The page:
4. The large Palestinian community in Jordan is also unlikely to support a Jordanian role in the negotiations. They recognize the PLO as [Page 217]the legitimate representative of the Palestinians. Hussein seems also to be under pressure from the other Arabs not to break ranks and join Sadat. Syrian President Assad called him late yesterday, and Hussein spoke with Saudi Prince Fahd as well.

5. Following a special meeting chaired by King Khalid, the Saudi Cabinet also issued an official statement on Camp David. We believe it is likely that the Saudi and Jordanian statements on Camp David may have been partially coordinated. The Saudi statement called the documents an “unacceptable formula for a definitive peace” because “it did not make absolutely clear Israel’s intention to withdraw from all Arab territories it occupied, including Jerusalem.” The statement also noted that the Agreements failed to record the Palestinian right to self-determination and ignored the role of the PLO as recognized by Arab summits.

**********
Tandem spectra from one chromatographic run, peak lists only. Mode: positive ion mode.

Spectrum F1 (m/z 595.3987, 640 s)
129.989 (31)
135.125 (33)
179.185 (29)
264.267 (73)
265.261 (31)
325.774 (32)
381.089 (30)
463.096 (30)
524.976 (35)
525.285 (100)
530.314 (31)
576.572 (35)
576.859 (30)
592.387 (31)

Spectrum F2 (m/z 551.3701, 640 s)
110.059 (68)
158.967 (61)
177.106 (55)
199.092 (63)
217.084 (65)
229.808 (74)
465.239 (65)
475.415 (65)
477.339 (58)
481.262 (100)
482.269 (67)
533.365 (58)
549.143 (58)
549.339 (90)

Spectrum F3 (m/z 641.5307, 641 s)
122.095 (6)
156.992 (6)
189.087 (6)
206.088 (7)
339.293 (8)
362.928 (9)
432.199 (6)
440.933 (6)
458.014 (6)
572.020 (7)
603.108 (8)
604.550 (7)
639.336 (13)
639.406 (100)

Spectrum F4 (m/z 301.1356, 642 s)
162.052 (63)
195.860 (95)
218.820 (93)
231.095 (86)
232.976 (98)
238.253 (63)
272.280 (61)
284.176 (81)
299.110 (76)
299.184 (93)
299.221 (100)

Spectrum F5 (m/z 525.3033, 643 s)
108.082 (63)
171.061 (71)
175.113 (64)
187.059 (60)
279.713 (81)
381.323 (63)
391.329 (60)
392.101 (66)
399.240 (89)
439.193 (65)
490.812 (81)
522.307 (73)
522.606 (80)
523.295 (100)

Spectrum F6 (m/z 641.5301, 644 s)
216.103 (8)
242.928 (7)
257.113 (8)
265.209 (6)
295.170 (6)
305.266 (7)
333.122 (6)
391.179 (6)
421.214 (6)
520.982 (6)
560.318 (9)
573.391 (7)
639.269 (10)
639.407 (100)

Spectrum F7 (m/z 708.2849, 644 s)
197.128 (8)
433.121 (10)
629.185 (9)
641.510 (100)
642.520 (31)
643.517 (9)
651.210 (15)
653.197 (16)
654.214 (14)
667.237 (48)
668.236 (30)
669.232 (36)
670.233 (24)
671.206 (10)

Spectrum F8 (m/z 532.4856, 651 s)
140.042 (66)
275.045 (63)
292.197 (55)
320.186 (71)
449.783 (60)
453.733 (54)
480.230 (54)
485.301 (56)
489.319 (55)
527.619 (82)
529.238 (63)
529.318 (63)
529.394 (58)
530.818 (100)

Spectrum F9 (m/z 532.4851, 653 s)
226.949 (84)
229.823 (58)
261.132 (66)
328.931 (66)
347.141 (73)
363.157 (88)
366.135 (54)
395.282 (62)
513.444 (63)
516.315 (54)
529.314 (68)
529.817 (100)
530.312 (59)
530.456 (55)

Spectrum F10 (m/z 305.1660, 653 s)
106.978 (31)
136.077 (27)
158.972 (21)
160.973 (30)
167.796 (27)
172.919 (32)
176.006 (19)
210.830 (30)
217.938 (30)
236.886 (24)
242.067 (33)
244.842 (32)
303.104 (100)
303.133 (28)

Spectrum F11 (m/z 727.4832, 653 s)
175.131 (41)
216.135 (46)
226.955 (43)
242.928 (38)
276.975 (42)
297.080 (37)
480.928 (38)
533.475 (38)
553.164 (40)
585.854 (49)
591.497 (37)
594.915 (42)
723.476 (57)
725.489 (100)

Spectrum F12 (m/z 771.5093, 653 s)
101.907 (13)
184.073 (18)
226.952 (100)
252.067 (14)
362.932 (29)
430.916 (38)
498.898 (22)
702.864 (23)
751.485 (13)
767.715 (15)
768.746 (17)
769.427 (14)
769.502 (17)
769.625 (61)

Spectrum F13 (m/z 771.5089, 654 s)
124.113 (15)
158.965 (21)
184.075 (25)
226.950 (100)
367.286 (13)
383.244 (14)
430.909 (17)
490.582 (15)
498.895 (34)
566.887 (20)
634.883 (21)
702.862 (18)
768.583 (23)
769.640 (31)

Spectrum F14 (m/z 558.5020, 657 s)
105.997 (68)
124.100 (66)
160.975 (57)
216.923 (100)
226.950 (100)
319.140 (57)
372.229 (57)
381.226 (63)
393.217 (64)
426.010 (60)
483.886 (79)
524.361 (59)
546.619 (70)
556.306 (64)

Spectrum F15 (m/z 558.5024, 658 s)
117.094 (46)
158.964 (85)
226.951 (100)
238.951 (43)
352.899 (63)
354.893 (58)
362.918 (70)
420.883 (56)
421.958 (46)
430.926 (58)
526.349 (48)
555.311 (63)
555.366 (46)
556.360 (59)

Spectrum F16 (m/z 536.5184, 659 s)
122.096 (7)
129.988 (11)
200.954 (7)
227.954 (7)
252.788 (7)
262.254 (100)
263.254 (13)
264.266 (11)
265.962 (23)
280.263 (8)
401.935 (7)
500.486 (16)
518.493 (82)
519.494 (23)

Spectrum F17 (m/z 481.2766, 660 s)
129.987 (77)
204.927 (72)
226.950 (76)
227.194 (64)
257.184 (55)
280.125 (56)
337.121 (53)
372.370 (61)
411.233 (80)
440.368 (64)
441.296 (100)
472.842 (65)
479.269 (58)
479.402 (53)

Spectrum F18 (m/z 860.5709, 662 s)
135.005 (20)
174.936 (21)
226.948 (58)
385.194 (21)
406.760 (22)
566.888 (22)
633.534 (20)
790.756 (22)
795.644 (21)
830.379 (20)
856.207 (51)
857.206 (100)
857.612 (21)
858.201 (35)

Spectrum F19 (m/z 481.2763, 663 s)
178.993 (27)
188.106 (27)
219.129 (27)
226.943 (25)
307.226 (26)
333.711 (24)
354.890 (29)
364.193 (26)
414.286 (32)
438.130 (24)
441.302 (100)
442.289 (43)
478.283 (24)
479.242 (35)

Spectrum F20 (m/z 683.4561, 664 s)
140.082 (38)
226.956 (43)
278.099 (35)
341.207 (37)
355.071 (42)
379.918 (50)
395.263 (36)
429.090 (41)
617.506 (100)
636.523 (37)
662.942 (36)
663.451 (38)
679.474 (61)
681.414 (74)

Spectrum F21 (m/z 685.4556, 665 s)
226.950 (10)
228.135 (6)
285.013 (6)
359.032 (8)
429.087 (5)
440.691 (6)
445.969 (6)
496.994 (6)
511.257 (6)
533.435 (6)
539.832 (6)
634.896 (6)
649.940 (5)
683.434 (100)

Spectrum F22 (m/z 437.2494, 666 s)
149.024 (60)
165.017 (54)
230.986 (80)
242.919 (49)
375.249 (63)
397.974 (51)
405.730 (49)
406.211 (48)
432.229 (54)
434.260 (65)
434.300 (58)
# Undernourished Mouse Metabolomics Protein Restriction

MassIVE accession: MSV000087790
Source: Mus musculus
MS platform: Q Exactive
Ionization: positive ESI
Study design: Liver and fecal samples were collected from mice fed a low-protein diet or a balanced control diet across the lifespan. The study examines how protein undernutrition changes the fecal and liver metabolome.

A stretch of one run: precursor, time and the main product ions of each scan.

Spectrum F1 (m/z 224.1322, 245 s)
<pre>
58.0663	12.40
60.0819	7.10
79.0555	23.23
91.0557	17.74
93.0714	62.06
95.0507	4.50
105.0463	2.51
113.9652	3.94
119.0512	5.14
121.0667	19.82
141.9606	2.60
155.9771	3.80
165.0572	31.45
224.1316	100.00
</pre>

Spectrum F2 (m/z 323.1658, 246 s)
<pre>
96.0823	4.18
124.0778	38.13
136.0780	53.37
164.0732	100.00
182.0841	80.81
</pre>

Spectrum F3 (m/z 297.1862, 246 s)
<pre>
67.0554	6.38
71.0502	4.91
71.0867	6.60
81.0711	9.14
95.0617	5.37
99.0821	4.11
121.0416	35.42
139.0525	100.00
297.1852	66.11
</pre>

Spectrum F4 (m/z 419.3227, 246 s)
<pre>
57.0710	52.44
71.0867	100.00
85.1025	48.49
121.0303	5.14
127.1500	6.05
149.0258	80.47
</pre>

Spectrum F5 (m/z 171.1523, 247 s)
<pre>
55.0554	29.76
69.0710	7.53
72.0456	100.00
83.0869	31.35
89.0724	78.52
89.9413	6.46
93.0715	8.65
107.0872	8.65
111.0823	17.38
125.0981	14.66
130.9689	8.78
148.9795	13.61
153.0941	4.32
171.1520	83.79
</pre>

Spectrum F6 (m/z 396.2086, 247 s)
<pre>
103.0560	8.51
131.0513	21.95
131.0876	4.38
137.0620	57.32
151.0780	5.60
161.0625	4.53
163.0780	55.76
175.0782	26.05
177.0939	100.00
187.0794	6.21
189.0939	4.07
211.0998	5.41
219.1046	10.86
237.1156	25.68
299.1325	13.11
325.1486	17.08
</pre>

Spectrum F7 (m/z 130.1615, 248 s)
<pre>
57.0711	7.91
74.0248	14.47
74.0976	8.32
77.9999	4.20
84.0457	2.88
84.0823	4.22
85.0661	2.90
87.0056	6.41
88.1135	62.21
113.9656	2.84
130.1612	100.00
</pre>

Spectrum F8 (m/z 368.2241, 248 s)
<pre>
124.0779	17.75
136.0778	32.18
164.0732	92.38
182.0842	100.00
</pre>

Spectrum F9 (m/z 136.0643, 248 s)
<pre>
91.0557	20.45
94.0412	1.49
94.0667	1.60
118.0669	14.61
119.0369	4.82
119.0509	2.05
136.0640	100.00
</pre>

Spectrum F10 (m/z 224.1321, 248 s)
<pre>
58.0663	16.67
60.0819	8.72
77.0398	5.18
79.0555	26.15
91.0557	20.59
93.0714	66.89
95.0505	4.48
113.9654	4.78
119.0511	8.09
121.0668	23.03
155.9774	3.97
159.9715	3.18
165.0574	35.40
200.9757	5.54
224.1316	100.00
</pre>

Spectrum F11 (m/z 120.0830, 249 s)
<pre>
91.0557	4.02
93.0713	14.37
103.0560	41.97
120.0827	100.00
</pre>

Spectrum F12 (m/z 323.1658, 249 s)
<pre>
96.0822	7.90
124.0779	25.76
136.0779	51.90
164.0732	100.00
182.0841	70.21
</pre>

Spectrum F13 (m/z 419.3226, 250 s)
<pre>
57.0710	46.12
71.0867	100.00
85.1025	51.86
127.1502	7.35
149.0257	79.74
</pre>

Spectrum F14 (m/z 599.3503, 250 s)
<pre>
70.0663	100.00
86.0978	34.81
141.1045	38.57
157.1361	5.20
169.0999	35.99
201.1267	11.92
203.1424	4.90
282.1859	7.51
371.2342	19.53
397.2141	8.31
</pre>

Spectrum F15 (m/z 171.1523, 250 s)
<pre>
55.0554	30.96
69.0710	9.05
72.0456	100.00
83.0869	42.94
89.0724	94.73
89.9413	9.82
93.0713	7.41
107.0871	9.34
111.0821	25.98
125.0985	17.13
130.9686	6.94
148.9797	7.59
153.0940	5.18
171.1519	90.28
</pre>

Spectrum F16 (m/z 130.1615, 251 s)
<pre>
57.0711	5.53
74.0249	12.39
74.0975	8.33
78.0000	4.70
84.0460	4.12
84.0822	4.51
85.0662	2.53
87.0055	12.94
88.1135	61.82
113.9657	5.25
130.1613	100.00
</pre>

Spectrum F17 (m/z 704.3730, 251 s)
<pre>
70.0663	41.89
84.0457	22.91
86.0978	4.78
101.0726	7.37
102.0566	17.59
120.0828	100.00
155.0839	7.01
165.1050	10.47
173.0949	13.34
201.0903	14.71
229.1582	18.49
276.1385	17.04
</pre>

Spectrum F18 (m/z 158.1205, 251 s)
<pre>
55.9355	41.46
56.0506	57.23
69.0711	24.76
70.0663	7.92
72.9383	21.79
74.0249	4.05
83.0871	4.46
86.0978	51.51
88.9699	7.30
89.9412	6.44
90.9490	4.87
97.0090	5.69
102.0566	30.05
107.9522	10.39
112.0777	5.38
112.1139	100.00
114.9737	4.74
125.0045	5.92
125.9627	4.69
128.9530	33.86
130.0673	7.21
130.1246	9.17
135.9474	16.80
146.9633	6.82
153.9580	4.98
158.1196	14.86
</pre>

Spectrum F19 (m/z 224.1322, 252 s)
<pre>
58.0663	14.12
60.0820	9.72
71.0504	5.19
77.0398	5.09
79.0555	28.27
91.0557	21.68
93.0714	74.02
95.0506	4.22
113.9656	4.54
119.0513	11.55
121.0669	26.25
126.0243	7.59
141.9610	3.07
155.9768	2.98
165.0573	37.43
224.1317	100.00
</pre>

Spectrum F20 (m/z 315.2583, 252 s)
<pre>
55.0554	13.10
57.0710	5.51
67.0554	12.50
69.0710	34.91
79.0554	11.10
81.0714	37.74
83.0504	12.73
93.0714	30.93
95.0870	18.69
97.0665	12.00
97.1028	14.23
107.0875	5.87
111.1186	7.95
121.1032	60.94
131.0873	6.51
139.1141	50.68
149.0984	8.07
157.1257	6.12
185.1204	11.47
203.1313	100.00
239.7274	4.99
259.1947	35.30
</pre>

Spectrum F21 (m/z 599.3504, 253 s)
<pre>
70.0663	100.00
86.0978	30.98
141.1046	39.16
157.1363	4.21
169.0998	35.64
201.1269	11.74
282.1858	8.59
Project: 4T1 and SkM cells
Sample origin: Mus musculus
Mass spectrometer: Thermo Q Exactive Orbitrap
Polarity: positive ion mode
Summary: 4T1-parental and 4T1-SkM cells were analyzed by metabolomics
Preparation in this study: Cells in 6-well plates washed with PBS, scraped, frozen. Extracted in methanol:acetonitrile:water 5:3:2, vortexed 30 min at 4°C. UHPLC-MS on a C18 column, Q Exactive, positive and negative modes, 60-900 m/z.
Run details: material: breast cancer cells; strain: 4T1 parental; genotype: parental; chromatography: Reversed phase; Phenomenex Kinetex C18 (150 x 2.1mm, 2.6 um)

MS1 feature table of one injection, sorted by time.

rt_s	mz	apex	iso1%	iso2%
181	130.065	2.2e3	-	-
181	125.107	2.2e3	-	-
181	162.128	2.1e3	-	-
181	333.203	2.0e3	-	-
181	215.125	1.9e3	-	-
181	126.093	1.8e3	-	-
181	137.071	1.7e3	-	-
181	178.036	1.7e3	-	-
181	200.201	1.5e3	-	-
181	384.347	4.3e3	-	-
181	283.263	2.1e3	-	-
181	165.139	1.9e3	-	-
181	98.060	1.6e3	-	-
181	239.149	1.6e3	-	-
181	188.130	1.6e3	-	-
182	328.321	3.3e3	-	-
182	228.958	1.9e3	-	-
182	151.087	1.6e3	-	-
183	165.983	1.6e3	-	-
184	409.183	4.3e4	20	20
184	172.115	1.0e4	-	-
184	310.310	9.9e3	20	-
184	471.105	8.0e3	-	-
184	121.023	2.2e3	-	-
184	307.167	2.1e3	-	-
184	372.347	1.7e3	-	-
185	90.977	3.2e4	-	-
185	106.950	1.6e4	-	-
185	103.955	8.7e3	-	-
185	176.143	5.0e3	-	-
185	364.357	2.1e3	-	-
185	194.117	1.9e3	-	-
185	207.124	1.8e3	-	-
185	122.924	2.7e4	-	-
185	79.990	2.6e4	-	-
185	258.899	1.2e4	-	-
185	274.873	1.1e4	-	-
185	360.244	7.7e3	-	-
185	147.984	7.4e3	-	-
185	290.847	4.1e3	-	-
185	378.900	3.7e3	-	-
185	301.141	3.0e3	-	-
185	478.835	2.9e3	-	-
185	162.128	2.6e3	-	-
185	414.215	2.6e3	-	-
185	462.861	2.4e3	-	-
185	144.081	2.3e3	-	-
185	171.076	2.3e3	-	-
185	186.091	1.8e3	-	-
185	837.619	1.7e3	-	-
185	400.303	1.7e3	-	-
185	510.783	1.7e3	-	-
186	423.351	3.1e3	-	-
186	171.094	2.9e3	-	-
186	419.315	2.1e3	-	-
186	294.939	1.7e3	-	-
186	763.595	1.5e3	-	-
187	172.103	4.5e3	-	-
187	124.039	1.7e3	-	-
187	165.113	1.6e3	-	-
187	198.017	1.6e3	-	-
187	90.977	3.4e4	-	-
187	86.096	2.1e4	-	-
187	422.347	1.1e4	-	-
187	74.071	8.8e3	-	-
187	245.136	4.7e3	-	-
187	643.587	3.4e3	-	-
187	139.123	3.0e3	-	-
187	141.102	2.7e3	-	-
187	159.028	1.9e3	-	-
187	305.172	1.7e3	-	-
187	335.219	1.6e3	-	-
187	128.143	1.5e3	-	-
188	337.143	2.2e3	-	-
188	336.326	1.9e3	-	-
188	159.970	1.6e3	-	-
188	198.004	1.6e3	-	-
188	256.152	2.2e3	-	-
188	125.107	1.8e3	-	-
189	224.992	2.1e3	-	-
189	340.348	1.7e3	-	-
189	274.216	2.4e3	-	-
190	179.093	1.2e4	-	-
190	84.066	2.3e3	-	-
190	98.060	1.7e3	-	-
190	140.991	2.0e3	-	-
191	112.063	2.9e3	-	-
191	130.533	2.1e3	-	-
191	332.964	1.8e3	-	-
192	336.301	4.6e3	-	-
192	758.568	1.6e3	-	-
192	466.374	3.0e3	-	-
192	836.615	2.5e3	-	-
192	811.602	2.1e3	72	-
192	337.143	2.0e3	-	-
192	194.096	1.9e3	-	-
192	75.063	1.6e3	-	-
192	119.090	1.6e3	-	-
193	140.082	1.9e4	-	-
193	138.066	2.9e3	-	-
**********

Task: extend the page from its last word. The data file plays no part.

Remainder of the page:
6. The Saudi statement goes on to say that, in spite of its reservations, the Saudi Government “does not consider that it has a right to interfere in the internal affairs of any Arab country or to oppose such a country’s right to regain its lost territories by way of armed struggle or peaceful means as long as these do not contradict the higher Arab interests.” The statement praised President Carter for his efforts but said Saudi Arabia’s decision was based on its deep commitment to its Islamic and Arab principles and to the decisions of Arab conferences. It called for a collective Arab stance which would lead to victory. We believe, however, that the Saudis are indicating that they do not object to Egypt’s negotiating the recovery of the Sinai but they oppose any agreement with Israel which fails to meet the fundamental demands of the other Arabs. (Confidential)